Sunday the 30th kicks off the US-China Green Energy Council’s trade delegation to China. Over ten days, eight of us will visit Shanghai, Suzhou, Nanjing, Chengdu, Chongqing, and Xi’an; eight other USGEC members will join for selected portions of the trip. As one of only two American-born delegates, this should make for a fantastic exploratory experience, as we examine investment, operational, and partnership opportunities with dozens of Chinese organizations and local governments; we’ll also be attending a high-profile green energy trade show in Chengdu, which I expect to be an eye-opener. I’ve never done a trip travelogue before, but I’ve decided to do one here to both capture my own thoughts on my first experience as part of a foreign trade delegation, as well as to share business- and market-related thoughts on a number of Chinese cities that are new to me.
My colleague Anton Wahlman and I decided to come in a day early, in an attempt to get an early start on adapting to the time change. This is Anton’s first trip to China; I’ve been here a half-dozen times, but China never gets old for me. When we arrived, we were met at the airport by an American friend of Anton’s who now lives in Shanghai; rather than fighting Friday night rush hour traffic, we hopped on the magnetic levitation train from the airport to get into town. Although I’ve taken a ton of airport trains, this was my first time on the Shanghai maglev. As totally freakin’ cool as it was, I felt a little bit like getting off the Shinkansen at Shin-Osaka--any thoughts about actually arriving in the center of town soon disappear when you realize that you still have a decent drive or subway ride ahead of you. Ugh. Into traffic we dove; an hour-plus later, we finally reached the hotel.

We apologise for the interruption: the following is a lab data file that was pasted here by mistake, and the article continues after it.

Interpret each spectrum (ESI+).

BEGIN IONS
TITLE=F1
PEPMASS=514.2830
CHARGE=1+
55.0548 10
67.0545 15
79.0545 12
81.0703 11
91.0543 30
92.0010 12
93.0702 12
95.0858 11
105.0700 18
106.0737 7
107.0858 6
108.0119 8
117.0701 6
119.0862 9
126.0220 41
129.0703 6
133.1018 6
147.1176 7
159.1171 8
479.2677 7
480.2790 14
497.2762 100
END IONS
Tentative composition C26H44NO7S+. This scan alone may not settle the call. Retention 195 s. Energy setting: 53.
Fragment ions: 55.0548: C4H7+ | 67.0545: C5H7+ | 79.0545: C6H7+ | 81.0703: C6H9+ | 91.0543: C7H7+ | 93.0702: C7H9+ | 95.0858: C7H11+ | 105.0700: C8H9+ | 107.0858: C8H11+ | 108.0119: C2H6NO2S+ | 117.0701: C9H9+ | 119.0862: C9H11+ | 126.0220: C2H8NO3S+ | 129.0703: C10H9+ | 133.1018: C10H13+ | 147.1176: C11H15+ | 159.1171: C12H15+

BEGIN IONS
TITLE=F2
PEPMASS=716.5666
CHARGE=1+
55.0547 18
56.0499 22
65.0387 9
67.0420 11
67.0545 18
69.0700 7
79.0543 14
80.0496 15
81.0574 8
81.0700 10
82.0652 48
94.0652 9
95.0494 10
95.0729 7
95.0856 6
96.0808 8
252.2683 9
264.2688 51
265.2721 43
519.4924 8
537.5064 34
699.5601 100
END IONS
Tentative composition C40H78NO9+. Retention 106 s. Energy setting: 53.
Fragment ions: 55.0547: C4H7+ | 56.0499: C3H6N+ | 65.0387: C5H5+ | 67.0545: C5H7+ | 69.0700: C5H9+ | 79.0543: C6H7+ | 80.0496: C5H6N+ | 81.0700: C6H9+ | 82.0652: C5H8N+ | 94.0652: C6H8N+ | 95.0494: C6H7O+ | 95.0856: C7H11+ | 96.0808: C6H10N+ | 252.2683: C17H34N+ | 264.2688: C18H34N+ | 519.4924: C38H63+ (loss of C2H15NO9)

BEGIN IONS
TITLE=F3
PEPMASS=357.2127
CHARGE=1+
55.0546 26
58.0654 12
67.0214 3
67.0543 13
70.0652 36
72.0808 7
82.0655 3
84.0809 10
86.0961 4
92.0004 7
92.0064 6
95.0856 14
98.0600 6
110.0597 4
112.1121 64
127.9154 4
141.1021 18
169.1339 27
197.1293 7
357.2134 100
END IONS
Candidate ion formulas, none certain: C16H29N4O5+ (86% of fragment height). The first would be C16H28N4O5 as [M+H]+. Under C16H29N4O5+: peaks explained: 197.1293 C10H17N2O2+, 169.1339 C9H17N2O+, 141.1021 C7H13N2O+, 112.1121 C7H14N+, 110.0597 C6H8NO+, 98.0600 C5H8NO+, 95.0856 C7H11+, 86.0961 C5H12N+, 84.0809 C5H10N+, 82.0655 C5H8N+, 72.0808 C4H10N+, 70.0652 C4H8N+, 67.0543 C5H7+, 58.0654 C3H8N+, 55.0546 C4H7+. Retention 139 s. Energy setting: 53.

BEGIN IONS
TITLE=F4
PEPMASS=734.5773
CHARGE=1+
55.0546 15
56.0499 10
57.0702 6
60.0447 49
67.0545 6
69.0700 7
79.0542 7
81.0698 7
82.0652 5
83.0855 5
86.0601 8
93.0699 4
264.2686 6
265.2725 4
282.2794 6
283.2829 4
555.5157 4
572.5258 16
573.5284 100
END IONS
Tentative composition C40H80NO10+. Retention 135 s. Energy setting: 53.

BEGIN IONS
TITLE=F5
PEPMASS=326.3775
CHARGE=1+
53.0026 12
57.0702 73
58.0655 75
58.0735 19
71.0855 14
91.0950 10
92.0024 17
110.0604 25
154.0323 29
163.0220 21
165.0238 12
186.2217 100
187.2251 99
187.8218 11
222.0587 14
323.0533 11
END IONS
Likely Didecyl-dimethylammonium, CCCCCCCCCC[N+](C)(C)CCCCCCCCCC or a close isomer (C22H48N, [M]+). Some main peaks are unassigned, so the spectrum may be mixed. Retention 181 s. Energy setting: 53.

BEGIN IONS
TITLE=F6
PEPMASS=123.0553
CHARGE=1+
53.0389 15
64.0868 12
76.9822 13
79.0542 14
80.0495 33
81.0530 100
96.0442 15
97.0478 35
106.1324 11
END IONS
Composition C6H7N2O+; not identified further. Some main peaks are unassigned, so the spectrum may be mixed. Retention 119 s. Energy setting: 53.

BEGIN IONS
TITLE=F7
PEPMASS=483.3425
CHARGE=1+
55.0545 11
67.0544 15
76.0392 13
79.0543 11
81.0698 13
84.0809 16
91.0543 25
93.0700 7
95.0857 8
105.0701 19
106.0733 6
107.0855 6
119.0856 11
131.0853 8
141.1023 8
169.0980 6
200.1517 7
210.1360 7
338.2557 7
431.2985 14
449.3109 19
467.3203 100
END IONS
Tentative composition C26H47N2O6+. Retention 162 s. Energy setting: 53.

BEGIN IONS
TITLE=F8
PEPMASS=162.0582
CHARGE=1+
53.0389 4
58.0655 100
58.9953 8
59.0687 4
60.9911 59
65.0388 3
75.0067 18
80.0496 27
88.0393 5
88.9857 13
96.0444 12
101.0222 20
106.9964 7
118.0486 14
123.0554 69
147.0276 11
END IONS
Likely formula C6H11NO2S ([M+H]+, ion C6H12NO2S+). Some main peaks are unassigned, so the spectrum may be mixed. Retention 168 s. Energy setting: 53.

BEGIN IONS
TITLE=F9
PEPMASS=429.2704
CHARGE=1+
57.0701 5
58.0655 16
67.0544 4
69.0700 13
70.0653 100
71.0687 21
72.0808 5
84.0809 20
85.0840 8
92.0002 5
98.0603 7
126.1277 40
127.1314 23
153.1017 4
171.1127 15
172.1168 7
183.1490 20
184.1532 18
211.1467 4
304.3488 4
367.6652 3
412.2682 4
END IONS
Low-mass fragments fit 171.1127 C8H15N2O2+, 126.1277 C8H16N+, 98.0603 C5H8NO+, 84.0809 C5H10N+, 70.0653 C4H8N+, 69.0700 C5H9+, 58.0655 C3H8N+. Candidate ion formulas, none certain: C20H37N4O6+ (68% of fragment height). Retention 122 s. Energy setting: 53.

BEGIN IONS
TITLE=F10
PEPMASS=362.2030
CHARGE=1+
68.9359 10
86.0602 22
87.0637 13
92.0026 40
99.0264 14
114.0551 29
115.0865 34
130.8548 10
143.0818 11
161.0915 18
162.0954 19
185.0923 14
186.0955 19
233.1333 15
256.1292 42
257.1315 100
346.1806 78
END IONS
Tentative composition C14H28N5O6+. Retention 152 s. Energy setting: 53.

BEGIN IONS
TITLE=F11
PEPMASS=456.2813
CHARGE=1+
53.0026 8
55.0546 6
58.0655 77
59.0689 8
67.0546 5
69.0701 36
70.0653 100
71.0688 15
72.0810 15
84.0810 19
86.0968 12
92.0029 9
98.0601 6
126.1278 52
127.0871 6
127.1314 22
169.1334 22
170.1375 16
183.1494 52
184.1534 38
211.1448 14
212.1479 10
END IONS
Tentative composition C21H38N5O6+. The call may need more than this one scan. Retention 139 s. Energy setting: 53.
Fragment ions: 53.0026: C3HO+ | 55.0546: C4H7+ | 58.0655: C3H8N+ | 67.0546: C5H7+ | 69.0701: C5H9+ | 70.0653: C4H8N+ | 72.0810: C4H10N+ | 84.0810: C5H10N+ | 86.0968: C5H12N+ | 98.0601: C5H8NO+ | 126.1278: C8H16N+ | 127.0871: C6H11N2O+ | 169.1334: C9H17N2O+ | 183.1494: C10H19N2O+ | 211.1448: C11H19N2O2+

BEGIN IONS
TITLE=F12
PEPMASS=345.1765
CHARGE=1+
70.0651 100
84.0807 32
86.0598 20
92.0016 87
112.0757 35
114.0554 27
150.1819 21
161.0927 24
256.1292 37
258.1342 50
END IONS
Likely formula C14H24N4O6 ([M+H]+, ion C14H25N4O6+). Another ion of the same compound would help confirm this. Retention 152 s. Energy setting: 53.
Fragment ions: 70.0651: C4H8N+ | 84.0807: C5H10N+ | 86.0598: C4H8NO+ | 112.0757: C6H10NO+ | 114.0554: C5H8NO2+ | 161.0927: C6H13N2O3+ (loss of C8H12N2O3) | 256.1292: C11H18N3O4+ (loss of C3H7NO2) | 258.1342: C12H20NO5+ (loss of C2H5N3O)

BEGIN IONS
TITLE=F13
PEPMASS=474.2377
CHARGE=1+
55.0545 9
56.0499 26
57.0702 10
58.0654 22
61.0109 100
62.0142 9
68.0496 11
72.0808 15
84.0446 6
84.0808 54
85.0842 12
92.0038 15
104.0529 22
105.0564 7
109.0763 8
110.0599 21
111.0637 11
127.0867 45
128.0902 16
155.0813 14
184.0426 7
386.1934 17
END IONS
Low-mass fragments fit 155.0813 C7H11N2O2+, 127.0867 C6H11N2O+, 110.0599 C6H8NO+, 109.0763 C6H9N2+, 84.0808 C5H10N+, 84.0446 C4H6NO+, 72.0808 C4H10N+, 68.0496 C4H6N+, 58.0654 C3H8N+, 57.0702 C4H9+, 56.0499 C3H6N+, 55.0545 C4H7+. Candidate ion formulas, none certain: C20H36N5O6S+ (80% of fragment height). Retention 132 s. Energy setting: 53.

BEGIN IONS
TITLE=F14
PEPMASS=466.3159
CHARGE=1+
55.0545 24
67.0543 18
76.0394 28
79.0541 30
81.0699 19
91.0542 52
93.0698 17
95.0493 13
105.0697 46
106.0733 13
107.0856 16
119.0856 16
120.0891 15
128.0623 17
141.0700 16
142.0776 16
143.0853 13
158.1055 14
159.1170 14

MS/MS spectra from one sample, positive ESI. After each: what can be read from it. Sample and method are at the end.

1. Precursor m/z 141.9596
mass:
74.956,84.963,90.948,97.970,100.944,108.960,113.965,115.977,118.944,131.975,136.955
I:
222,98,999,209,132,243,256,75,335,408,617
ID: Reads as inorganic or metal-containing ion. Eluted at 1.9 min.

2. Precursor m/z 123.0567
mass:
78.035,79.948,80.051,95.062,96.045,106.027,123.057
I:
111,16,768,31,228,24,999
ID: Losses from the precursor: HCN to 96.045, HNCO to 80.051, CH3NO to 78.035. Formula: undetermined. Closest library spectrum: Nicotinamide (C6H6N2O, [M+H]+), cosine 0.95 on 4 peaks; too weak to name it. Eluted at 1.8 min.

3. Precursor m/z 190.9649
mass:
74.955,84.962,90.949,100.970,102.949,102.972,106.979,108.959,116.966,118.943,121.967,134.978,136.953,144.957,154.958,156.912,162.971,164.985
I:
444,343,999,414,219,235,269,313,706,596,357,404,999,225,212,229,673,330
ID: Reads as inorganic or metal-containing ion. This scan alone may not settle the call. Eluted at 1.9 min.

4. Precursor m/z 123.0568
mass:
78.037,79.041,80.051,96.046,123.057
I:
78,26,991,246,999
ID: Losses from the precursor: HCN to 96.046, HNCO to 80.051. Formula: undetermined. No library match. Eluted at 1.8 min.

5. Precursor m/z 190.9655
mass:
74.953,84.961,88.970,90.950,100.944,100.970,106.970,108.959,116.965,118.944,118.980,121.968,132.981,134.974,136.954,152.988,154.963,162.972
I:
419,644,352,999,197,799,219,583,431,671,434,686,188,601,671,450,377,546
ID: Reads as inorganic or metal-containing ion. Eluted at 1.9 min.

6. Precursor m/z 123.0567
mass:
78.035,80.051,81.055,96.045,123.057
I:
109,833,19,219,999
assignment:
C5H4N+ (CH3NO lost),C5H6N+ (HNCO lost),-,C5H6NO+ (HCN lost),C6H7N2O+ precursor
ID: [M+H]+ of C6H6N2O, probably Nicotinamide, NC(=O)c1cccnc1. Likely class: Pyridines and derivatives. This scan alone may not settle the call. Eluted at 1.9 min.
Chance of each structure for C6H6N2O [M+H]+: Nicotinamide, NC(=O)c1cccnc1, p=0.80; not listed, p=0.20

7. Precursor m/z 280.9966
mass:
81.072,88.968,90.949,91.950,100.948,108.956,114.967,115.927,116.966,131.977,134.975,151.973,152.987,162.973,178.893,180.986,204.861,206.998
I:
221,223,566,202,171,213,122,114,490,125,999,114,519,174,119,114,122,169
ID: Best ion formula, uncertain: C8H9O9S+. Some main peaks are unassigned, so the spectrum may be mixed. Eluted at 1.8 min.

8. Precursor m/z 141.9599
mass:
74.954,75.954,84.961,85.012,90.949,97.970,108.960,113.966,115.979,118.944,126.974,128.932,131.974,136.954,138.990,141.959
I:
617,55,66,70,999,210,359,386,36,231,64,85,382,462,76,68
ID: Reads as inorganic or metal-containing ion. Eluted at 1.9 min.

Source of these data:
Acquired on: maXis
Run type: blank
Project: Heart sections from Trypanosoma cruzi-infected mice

After showering to de-grime, we headed over to Din Tai Fung in Xin Tian Di for xiao long bao. Sure, it’s formulaic, but starting a trip to Shanghai with the local speciality can’t be beat. After dinner, we sat down at an outdoor cafe to enjoy a nightcap. While the vibe in Xin Tian Di is fantastic, I must admit that it’s a little disconcerting to see so many Westerners out and about. Shanghai is a tremendously cosmopolitan city, but the high percentage of non-Asians made me feel like I was in Hong Kong or Singapore, not on the Chinese mainland--a tradeoff I’m certain I’d relish if I were living in Shanghai, but a little disconcerting nonetheless. Well after midnight, we called it an evening, as we were looking forward to playing tourists on our one full day to ourselves.